Maritime patrol aircraft seen as key in Asia, but buyers elusive

SINGAPORE (Reuters) - When Boeing’s P-8A Poseidon first arrived at the Singapore Airshow two years ago, it caused a stir. Defence buyers around the region were intrigued by the new aircraft, which was touted as reliable, capable and absolutely necessary in a region abundant with naval tension, both above and below the water.

FILE PHOTO: A member of the U.S. Navy stands next to the Boeing P-8A Poseidon plane at a military air base in Bahia Blanca, Argentina November 22, 2017. REUTERS/Magali Cervantes/File Photo

In 2018, the need has grown. China has spent the last few years building up military installations around the South China Sea and its submarines are prowling farther afield, stoking Asian interest in planes that can sweep large swathes of ocean.

The number of offerings on the market has grown too, but the cost of such specialised aircraft has kept the purchases relatively small for now.

“Special-mission aircraft are a strategic asset,” said Avishai Izhakian, Israel Aerospace Industry’s (IAI) deputy general manager for airborne systems and radars, explaining why sales of such planes have remained elusive. “As such, the procurement process is very lengthy.”

Among those joining Boeing in trying to address the market are Saab SAABb.ST's Swordfish Maritime Patrol Aircraft, based on the Bombardier BBDb.TO Global 6000 business jet; the Kawasaki 7012.T P-1; the Airbus AIR.PA C295 MPA and proposed maritime patrol variant of its A320neo; Leonardo's LDOF.MI ATR 72MP; and IAI's ELI-3360 Maritime Patrol Aircraft, based on the Bombardier Global 5000 business jet.

The Swordfish is not yet in production, however, and the Japanese Self-Defense Force is the sole customer for the P-1. India and Australia are so far the only Asia-region buyers of the $175 million P-8.

No big sales of maritime patrol aircraft were announced at this week’s Singapore Airshow, the biggest regional aerospace and defence event.

Still, planemakers at the airshow said that Asia remained a promising market.

“There is a requirement need out here in the Asian region for P-8s,” Matt Carreon of Boeing said at a media briefing on Tuesday. He cited the large volume of shipping traffic, the amount of piracy and the “current political climate” as reasons why maritime patrol would be important to Asian militaries.

Two P-8s were on display at the airshow, one flown by the U.S. Navy - the aircraft’s biggest customer by far, with 98 ordered and 64 delivered - and the other by the Royal Australian Air Force, which has ordered 12. Britain and Norway are the only other two announced buyers.

Gene Cunningham, Boeing’s vice president of global sales for defence, space and security, said the company was in advanced discussions with South Korea over a P-8 sale. There might be a decision by the end of 2018, he added.

On Thursday, South Korea’s defence procurement agency confirmed it would buy a maritime patrol aircraft from a foreign company. The Yonhap news agency, citing an unnamed military source, said the decision would be between the P-8 and Saab’s Swordfish for a deal expected to be worth about $1.75 billion.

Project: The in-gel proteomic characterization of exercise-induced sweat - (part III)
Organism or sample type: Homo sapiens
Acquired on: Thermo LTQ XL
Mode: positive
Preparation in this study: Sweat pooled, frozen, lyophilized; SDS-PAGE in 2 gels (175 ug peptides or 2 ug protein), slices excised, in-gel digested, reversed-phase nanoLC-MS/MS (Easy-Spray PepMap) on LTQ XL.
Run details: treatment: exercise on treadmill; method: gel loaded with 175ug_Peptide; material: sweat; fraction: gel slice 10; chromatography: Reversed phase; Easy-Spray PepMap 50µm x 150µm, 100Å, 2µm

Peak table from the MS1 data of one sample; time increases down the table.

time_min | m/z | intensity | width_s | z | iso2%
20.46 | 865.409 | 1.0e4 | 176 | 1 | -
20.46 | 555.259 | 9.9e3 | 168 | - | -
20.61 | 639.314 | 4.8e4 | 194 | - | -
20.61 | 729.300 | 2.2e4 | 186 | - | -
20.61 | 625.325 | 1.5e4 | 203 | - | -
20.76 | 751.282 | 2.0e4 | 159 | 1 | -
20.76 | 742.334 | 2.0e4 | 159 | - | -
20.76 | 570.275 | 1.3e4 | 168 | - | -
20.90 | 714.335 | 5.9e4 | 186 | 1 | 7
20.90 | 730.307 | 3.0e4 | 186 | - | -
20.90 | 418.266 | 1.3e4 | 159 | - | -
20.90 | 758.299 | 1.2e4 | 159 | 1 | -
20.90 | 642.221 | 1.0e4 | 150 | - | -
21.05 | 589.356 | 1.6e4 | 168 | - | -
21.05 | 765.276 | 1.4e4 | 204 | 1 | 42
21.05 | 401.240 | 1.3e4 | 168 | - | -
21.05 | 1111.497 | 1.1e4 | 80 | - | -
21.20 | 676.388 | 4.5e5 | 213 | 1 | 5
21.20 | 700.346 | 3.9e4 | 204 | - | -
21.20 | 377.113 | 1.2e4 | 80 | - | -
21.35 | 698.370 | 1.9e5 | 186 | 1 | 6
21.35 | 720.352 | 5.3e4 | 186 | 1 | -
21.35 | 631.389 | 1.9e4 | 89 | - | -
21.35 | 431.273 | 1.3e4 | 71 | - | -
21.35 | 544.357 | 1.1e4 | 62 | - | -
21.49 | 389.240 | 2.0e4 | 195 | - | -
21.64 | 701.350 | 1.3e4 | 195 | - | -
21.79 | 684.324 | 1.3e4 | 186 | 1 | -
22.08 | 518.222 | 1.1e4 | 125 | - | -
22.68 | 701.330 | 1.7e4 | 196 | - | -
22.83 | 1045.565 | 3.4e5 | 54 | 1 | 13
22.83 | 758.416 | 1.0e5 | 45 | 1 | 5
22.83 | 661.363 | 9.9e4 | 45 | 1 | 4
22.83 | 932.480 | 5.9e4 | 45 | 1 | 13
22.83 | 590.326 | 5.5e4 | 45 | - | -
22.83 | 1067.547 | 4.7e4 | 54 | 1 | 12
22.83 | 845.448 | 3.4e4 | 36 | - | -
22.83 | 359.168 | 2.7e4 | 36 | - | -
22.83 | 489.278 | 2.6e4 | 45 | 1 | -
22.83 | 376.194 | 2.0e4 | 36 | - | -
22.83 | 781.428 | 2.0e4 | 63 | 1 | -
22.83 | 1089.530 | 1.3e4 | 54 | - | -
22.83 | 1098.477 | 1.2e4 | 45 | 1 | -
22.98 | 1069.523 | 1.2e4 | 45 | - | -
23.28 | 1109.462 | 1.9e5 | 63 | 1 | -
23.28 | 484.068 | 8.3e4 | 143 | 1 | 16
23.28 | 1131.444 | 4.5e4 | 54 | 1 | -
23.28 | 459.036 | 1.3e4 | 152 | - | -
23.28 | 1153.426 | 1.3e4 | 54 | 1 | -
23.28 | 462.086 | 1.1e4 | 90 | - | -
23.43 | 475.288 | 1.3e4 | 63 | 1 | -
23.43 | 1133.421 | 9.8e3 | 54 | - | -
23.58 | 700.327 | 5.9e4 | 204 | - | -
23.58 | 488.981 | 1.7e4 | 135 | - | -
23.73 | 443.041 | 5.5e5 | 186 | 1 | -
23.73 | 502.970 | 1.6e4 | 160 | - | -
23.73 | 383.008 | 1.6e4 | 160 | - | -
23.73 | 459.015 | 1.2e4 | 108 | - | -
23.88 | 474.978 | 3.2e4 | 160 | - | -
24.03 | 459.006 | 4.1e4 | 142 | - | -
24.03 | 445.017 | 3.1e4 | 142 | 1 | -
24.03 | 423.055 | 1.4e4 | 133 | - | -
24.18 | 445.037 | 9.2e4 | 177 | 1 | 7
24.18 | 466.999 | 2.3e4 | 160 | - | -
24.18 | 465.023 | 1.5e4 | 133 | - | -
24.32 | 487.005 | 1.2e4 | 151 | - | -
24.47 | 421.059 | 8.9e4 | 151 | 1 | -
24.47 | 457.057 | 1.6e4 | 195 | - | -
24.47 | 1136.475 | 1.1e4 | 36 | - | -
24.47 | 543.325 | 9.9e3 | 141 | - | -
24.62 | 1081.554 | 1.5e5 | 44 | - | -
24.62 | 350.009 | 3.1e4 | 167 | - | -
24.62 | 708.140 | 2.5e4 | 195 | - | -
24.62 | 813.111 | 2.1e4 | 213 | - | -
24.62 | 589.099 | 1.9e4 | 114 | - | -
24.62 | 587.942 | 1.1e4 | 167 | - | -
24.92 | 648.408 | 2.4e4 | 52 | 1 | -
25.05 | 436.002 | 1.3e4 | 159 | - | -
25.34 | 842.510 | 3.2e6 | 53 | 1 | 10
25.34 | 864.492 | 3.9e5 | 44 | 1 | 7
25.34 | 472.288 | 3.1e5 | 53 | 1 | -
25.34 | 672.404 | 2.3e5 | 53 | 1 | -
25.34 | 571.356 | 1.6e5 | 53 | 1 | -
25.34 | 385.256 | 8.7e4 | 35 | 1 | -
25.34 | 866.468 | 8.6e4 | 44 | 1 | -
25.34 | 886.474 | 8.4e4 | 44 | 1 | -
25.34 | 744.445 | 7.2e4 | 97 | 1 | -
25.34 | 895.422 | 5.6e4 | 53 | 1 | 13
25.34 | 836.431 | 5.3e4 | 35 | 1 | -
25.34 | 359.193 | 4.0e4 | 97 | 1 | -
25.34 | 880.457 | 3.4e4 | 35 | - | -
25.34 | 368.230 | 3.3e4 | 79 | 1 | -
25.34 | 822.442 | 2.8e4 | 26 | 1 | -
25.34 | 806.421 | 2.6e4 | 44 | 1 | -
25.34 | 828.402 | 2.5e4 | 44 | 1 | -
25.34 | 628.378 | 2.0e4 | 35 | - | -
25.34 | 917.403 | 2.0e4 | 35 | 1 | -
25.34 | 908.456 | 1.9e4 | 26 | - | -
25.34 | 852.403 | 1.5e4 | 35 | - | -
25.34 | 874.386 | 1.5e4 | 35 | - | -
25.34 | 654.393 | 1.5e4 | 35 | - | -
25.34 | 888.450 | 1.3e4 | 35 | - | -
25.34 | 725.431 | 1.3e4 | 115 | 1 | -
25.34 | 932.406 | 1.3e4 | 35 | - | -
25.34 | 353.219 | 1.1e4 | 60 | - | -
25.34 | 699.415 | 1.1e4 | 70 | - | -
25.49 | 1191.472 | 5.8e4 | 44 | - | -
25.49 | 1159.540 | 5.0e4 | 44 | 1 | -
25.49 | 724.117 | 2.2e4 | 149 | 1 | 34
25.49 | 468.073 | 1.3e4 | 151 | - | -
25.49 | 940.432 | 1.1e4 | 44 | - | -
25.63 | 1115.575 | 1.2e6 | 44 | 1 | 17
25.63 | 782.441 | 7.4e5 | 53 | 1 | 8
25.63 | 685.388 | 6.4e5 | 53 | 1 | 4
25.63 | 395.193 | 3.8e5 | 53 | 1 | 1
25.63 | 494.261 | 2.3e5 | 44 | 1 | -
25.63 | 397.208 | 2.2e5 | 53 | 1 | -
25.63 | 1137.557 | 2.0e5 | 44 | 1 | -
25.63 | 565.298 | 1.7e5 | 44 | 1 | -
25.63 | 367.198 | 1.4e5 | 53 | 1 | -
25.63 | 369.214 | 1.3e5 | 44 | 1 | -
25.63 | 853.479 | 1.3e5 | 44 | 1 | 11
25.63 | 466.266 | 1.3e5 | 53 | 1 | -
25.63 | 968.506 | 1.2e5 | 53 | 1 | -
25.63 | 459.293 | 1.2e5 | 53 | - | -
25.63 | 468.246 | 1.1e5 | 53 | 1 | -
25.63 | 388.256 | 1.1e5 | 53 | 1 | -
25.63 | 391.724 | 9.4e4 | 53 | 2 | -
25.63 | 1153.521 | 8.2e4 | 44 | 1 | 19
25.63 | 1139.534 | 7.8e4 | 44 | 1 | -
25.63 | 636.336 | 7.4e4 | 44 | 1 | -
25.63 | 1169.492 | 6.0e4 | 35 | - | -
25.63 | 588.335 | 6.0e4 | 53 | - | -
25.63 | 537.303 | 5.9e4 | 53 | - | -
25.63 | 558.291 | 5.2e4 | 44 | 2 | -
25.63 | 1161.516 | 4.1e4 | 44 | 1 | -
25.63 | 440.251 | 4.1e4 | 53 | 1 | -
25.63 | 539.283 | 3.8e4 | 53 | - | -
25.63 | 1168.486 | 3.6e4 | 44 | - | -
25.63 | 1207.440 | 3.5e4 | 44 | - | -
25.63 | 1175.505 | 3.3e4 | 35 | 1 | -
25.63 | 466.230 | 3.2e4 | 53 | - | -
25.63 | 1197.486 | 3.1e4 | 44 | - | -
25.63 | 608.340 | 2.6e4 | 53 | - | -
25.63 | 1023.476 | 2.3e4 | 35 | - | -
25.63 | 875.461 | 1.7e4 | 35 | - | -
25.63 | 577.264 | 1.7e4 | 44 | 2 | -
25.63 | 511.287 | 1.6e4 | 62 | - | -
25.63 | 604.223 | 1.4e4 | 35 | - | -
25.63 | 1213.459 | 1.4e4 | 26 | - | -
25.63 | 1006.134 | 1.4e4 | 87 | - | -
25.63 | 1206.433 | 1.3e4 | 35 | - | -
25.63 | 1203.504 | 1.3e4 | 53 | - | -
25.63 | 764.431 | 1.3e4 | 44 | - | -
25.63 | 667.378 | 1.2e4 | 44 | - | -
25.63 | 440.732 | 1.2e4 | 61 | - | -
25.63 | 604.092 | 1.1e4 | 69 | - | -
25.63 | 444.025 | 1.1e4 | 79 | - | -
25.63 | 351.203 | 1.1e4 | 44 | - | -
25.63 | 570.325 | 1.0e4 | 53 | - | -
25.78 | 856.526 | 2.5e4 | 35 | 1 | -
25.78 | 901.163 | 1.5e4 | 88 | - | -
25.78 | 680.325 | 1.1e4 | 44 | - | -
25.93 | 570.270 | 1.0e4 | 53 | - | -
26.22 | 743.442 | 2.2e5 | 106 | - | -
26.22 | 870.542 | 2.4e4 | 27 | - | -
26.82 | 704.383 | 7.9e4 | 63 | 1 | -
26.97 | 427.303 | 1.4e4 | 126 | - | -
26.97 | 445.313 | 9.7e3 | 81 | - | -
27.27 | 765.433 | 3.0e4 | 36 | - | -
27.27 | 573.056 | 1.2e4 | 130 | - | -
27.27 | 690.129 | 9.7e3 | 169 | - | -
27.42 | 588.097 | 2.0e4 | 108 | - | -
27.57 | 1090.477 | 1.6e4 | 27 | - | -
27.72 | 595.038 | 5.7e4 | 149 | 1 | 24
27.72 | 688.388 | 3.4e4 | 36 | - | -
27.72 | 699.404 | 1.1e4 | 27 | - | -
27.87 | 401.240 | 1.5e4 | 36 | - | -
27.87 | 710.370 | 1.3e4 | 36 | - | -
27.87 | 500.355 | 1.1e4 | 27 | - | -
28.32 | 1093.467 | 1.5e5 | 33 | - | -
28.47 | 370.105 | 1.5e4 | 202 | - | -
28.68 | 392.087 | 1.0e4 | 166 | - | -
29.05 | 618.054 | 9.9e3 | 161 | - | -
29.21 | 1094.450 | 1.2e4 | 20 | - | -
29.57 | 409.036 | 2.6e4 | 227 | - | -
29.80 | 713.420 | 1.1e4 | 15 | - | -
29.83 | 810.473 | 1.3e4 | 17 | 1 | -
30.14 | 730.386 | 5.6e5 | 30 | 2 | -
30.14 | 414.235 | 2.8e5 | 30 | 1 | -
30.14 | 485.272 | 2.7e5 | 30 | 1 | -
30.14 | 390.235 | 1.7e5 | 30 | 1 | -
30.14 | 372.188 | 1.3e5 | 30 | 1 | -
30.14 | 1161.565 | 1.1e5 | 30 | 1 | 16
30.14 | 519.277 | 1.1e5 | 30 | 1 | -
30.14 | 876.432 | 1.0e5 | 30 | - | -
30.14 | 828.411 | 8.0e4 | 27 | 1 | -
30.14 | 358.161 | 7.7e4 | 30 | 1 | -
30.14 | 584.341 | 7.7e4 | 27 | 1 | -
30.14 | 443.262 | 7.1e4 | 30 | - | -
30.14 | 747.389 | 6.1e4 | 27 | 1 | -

The moneymaking potential for sales in the Asia-Pacific region is clear. The U.S. State Department gave permission last year for a nearly $1.5 billion P-8 sale to New Zealand, although no deal has been announced.

Malaysia, Indonesia, Vietnam and South Korea are among others in the region shopping for maritime patrol aircraft, several planemakers said.

“If they are concerned about the proliferation of submarines, we are talking to them,” said Robert Hewson, Saab’s head of communications for Asia Pacific.

Hewson suggested the Swordfish would be as little as half the cost of the P-8 over its lifetime.

IAI’s Izhakian, speaking on the sidelines of the airshow, said the P-8 was better suited for large militaries with bigger budgets than for most potential Asian countries, leaving an opening for smaller aircraft with advanced sensors.

“This is our niche, to provide a more affordable solution with more capability,” he said.

Like Saab and IAI, Boeing designed its aircraft around the bones of a civilian plane, in this case the ubiquitous 737 passenger jet. Carreon said the aircraft’s familiarity, plus the ability add in third-party or local systems, made it attractive to even smaller customers.

“They are shocked at the value they’re getting,” he said.


Boeing is marketing its jet as a natural upgrade of the older, propeller-driven Lockheed LMT.N P-3 Orion, which performs the same mission. Only one buyer, India, had not flown P-3s before purchasing P-8s.

Kawasaki was displaying a model of its four-engine P-1 jet, which replaced Japanese P-3s, but Hideki Yamaoka, associate officer and project manager of the company’s Advanced Aircraft Export Project, said it was generally “too high-end for the requirements” of Asian customers.

Unmanned drones are another option. Joseph Song, vice president for international strategic development at General Atomics Aeronautical, which makes the MQ-9 Reaper, said he saw potential for growth in Asia.

“I think the maritime mission is going to be as big as the land mission in the future, driven by Asian customers like Australia, India, Japan, Korea, and I think Singapore and other countries will certainly play a role,” he said.

After a meeting of Southeast Asian defence ministers this week, Singapore defence minister Ng Eng Hen said the country was spending more all around, including on ways to keep an eye on the seas around the island city-state.

“Defence spending on the whole, not only maritime surveillance, has gone up,” he said. “That’s a fact.”

Reporting by Gerry Doyle; Additional reporting by Faithin Ungku and Brenda Goh; Editing by Alex Richardson